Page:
In use, one process of mixing the collagen and platelet rich plasma (PRP) and injecting it once it has reached the appropriate viscosity is as follows. First, dip the needle into the collagen and extract an appropriate amount thereof, for example, approximately 1.5 ccs. Then, dip the needle into the PRP and extract a desired amount, for example, 1.5 ccs of plasma. Point the gun upwards and purge the syringe of any air. Then snap on a CO2 nozzle, mix the scaffold, for example, for 10 seconds, and heat the scaffold (i.e., for 4 minutes. The system is then purged of any unmixed fluid that has remained in the needle. The ligament is dried via, for example, the CO2 flow, and the mixtures of collagen and PRP is injected at the target site.

The present invention also contemplates a visual feedback means that will enable the doctor to verify that the mixture must be injected within a certain time frame either through for example, lights or a display. Additionally, the device could have means to control the viscosity using feedback from measuring the power draw on the motor. A pressure regulator can be included in addition to the flow regulator within the CO2 delivery system to better control the pressure of the fluid released over time. Additionally, a precise specification of the flow rate and pattern required should be determined by the doctor to ensure that the canisters will provide enough fluid for the entire procedure time.

The integration of all the components into a cohesive form allowed for convenient use by the operating doctor. The main considerations are intuitive control location, ergonomics, and routing of the high-pressure CO2. In order to allow for comfortable, but precise manipulation by the doctor, a pistol-grip form was selected. The intuitive control allows doctors to use the gun as any other device. The controls are located in an ambidextrous fashion, with the exception of the heater switch. The heater switch is located on the side. The CO2 lines are routed so as to be as short and straight as possible. This is to minimize the possibility of leakage or damage to the tubing, which can lead to the catastrophic failure of the CO2 system.

The integration methods described earlier, the single embedded syringe-mixer and the dual-cartridge displacement-pump/mixer, should be considered in terms of the overall process and considerations to sterility. With regard to dimensions associated with device, the most critical dimensions are associated with the sealing in the syringe and in the drive train/gear system. The inner dimension for the rotary seal on the plunger should ideally be made to within 0.001 in. so that the friction associated with the seal remains as uniform as possible. Critical dimensions associated with the drive train are the gear spacing and the allowable shaft misalignment. The spacing between the pinion and spur gear (not shown) should be held to within 0.005 in. to insure the proper spacing. Binding will occur if the shaft has worse than 0.008 radians axial misalignment with the bearing. Since the end of the shaft is constrained by the syringe, it must be put on the gun with no more than 0.04 in. offset from the shaft.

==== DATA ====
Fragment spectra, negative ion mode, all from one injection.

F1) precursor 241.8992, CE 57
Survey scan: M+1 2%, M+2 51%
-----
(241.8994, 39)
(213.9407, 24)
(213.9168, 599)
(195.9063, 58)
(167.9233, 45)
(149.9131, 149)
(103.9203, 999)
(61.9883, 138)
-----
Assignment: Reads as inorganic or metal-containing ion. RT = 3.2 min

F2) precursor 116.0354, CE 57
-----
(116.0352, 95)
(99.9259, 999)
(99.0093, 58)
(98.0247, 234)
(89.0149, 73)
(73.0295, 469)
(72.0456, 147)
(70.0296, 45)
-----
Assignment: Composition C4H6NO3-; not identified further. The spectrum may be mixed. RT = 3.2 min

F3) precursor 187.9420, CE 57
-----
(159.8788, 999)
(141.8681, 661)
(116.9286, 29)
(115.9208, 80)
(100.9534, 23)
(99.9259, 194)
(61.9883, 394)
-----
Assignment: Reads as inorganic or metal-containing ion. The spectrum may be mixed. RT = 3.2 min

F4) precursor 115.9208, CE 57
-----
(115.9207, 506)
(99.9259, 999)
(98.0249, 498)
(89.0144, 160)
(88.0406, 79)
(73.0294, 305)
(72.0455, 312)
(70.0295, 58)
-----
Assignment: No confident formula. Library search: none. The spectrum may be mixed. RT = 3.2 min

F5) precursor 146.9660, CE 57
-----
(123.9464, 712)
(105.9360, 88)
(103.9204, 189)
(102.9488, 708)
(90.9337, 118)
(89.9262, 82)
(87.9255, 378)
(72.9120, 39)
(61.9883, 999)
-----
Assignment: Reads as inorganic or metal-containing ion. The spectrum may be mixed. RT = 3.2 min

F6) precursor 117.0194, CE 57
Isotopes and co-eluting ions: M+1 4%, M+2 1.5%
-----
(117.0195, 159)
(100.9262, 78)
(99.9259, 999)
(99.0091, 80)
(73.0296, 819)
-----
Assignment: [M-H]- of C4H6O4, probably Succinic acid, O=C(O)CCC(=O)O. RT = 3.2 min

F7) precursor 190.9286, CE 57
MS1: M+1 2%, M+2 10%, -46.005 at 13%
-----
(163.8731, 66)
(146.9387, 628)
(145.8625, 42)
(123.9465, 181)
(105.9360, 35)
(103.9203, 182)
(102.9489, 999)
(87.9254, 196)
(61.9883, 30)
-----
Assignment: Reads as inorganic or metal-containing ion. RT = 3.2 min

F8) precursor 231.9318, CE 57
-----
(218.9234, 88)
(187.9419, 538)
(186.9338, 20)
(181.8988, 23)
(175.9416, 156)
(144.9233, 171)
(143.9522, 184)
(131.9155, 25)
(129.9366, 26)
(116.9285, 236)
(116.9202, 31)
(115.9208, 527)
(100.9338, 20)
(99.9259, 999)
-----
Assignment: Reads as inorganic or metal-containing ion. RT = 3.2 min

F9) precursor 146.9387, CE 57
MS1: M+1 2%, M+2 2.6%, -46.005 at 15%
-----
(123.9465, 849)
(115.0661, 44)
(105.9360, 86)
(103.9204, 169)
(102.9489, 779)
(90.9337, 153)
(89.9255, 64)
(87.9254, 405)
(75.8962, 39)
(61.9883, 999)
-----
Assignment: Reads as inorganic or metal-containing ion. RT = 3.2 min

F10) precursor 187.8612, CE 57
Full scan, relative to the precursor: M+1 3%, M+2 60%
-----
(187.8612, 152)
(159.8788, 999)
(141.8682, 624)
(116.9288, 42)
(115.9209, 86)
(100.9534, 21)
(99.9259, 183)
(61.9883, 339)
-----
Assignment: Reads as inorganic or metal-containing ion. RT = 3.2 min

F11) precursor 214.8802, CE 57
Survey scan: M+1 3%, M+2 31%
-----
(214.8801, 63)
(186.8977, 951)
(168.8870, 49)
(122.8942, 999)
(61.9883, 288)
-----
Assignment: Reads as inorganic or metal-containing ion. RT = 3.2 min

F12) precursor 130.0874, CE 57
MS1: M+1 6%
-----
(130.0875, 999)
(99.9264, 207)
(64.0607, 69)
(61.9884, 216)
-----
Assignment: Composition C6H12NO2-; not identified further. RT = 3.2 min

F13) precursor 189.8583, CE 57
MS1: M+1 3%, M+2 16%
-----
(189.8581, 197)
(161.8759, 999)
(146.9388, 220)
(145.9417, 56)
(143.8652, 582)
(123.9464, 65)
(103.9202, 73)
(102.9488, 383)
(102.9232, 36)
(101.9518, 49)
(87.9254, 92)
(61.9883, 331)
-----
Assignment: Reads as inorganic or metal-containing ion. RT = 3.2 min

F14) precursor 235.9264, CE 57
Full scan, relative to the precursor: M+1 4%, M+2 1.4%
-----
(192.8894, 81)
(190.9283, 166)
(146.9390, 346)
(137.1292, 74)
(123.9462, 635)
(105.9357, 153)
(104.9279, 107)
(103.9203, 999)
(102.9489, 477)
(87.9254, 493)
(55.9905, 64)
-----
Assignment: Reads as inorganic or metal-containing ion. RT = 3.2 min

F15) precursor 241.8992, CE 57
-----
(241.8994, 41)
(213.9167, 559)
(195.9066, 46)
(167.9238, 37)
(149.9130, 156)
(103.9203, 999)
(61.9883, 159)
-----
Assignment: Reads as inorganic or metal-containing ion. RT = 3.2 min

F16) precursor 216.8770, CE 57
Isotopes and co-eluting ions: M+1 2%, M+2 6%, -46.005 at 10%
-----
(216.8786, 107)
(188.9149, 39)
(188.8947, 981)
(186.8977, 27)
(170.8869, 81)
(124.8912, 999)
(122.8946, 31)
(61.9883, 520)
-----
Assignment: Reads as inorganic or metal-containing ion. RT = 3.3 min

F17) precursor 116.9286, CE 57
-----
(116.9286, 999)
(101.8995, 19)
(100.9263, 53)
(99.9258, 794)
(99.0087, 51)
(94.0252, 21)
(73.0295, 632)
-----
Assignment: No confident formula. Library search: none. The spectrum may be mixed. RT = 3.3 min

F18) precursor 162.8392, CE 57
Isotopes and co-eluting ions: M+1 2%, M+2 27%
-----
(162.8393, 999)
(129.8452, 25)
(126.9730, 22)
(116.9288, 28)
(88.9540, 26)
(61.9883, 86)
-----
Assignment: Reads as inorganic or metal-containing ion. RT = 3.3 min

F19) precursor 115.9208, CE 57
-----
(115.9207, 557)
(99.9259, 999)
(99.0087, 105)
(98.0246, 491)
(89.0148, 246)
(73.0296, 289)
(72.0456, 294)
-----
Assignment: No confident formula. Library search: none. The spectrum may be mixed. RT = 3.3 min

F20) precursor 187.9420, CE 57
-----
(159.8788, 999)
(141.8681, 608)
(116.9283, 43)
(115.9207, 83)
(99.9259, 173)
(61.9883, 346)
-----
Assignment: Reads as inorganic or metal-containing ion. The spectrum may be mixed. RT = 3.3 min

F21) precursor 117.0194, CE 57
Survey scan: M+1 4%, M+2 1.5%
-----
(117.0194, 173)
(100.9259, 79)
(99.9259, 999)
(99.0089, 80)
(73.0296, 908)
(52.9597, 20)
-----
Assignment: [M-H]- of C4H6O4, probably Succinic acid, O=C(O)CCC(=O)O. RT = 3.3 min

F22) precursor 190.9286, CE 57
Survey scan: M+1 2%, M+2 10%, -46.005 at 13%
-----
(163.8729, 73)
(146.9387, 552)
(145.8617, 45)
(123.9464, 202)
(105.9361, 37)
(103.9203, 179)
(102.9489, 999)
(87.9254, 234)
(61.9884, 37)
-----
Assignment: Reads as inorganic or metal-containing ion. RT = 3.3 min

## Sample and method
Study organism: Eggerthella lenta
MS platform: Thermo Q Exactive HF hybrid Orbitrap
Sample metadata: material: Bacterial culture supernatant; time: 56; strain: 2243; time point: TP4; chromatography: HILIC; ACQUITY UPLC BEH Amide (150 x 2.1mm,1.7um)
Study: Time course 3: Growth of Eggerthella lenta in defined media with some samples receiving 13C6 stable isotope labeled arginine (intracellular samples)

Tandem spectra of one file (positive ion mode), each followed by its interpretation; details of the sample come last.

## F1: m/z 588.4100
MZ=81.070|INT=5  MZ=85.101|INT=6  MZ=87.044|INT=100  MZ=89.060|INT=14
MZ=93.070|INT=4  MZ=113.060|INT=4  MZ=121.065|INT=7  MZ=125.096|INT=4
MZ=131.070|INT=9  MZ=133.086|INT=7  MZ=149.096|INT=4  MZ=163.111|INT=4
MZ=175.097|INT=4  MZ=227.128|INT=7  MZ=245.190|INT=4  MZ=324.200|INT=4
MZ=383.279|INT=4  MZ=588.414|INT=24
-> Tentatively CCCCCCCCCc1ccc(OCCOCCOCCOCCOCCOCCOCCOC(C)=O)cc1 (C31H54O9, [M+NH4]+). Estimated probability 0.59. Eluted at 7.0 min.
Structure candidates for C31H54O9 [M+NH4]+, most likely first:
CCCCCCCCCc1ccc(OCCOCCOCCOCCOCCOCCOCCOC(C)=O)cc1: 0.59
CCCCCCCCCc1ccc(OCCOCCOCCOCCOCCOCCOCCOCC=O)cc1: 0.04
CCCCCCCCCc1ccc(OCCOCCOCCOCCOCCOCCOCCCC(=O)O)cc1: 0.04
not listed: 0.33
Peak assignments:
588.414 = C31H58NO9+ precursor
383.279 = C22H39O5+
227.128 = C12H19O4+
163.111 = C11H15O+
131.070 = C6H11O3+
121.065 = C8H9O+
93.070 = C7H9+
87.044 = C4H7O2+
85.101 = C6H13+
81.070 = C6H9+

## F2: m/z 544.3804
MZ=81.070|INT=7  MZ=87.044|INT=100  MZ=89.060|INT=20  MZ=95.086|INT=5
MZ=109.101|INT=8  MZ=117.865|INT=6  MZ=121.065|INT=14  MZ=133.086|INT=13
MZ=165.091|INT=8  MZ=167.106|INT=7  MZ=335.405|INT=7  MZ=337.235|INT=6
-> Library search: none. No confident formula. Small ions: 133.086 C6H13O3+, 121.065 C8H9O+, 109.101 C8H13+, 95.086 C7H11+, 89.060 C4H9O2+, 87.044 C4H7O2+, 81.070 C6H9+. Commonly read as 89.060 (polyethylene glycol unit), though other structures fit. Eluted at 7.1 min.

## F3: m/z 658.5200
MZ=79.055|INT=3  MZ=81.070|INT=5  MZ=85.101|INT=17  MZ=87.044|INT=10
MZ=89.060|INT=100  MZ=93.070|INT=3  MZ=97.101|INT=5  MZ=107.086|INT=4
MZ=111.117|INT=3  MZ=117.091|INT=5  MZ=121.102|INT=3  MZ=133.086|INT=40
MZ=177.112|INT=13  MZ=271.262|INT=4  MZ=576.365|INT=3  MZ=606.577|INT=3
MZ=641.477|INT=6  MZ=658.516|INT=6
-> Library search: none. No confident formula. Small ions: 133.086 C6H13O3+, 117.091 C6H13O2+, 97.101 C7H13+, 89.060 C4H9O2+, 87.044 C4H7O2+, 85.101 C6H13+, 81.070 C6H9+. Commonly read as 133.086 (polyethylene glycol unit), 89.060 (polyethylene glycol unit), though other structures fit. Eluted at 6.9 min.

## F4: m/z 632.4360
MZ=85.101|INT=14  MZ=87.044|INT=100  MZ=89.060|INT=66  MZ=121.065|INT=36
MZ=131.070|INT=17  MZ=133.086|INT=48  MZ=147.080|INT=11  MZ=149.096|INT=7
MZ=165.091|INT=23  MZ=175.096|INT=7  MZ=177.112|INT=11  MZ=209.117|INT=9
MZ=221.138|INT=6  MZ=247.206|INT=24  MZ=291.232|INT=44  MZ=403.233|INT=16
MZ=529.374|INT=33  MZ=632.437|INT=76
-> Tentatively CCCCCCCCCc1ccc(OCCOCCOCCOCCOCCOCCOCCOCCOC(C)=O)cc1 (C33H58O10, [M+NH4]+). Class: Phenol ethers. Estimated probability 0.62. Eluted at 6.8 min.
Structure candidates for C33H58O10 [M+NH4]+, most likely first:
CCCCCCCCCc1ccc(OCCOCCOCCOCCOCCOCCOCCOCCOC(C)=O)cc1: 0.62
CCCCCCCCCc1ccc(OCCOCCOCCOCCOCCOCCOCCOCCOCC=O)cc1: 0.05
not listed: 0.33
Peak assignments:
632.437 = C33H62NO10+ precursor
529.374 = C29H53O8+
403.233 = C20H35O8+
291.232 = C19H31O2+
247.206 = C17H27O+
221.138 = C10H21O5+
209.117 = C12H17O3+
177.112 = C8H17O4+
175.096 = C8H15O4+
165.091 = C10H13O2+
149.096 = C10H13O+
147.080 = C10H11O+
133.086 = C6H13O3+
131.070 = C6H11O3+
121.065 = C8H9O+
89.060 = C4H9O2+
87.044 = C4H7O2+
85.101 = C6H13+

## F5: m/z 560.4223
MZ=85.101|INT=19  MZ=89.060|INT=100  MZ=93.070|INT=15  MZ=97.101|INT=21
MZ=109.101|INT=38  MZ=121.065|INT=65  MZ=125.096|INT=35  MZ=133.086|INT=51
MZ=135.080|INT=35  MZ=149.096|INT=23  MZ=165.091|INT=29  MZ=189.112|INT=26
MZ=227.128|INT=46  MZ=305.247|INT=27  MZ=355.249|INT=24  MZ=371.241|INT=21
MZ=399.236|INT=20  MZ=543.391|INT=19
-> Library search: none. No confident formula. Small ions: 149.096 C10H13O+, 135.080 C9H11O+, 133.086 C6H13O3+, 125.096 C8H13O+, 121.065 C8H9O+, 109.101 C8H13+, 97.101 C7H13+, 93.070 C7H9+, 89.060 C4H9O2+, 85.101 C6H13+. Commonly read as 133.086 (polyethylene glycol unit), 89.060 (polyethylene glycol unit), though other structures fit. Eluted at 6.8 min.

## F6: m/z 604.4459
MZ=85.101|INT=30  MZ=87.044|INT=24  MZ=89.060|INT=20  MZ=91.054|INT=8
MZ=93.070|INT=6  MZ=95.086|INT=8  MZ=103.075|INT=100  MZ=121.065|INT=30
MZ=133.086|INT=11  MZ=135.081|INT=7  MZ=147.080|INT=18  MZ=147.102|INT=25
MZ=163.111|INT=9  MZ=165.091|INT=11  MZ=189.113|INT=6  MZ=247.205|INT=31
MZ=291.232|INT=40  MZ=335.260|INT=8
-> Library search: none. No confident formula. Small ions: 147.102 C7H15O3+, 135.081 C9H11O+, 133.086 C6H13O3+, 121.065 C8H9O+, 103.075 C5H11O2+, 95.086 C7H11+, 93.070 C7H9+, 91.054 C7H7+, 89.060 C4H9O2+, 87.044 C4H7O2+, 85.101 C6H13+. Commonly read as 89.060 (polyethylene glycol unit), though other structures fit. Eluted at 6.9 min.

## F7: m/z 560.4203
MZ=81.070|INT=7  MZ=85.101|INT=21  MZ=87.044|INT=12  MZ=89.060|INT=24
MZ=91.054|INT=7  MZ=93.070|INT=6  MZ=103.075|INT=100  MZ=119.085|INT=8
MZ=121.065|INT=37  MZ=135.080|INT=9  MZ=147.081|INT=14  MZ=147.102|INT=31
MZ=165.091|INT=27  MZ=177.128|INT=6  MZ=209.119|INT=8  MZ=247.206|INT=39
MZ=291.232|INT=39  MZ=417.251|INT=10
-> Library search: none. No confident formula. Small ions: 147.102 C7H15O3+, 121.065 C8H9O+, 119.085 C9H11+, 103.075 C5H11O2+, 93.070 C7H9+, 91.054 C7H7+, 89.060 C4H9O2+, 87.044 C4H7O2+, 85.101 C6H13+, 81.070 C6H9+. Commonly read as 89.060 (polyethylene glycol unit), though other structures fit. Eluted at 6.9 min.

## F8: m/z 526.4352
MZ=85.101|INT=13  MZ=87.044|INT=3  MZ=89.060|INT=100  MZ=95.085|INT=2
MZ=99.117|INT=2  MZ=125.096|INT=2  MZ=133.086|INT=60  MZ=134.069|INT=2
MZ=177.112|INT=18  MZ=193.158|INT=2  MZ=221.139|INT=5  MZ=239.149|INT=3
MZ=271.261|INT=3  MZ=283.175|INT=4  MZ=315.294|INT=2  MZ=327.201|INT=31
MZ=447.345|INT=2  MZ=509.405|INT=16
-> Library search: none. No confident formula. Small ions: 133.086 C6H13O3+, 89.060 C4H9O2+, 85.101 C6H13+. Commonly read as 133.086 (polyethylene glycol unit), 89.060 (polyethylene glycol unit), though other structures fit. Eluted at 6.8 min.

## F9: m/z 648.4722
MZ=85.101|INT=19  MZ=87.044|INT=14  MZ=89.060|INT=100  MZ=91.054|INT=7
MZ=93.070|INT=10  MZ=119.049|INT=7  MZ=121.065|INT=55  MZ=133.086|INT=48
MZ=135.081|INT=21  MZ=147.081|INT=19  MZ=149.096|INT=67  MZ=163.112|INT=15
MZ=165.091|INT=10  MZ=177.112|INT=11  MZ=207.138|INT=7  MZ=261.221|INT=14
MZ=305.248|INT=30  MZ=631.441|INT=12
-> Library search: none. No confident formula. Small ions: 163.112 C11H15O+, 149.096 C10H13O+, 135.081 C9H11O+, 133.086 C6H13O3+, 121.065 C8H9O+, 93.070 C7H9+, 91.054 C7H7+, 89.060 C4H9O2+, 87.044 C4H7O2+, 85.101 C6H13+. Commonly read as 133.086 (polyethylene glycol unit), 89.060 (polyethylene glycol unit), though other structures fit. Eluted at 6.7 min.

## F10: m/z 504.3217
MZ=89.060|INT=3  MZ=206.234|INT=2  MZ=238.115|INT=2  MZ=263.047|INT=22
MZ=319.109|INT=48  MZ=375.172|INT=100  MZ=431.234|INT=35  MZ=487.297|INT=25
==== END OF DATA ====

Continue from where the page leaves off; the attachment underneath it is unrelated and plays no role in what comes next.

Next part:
The majority of the components of the device can be manufactured using rapid prototyping techniques, for example, injection molded. The left and right shell, the CO2 canister cover, the left and right syringe pusher blocks, the trigger, and the front of the device can be made using stereo lithography. The collapsible auger can be made, for example, using selective laser sintering because it is subjected to higher stresses. The mixing and delivery device can be made of Radel®, Peek®, or Tecapro®, or another high performance medical grade plastic. The bearing and the seal piston can be machined from Delrin.

The present invention provides a unique injection system for the enhanced ACL repair. Although the device and system of the present invention has been described for repairing an injured ACL, it should be appreciated that it can be used for numerous different procedures, for example, fibrin sealants in cardiac surgery. The system of the present invention integrates a sample extractor, mixer, dryer, heater, and injector into one unit. Shown by experimental data, the injection system is capable of performing the enhanced repair processes while remaining totally sterile. By coupling features like a viscosity sensor and a thermometer, the system can be used to monitor the process and give surgeons feedback if required. Also, the system is specialized for mixing of highly viscous solutions, which makes it a powerful tool for various processes like bone cement or epoxy mixing.

Although the present invention has been described in relation to particular embodiments thereof, many other variations and modifications and other uses will become apparent to those skilled in the art. It is preferred therefore, that the present invention be limited not by the specific disclosure herein, but only by the appended claims.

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Classifications
U.S. Classification604/82
International ClassificationA61M37/00
Cooperative ClassificationB33Y80/00, B01F7/00408, A61B2017/3445, B01F13/002, A61B2017/00495, B01F15/0279, B01F7/0005, A61M5/31596, B01F13/0023, A61B17/00491
European ClassificationB01F7/00B16D2, B01F13/00K2B4, B01F7/00B10C, B01F13/00K2B, A61B17/00L, B01F15/02C40D2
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Owner name: CHILDREN S MEDICAL CENTER CORPORATION, MASSACHUSET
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Owner name: CHILDREN S MEDICAL CENTER CORPORATION, MASSACHUSET
Free format text: ASSIGNMENT OF ASSIGNORS INTEREST;ASSIGNORS:SLOCUM, ALEXANDER H.;CARVEY, MATTHEW R.;SALAMINI, ALEXEY;AND OTHERS;SIGNING DATES FROM 20071126 TO 20080613;REEL/FRAME:022251/0520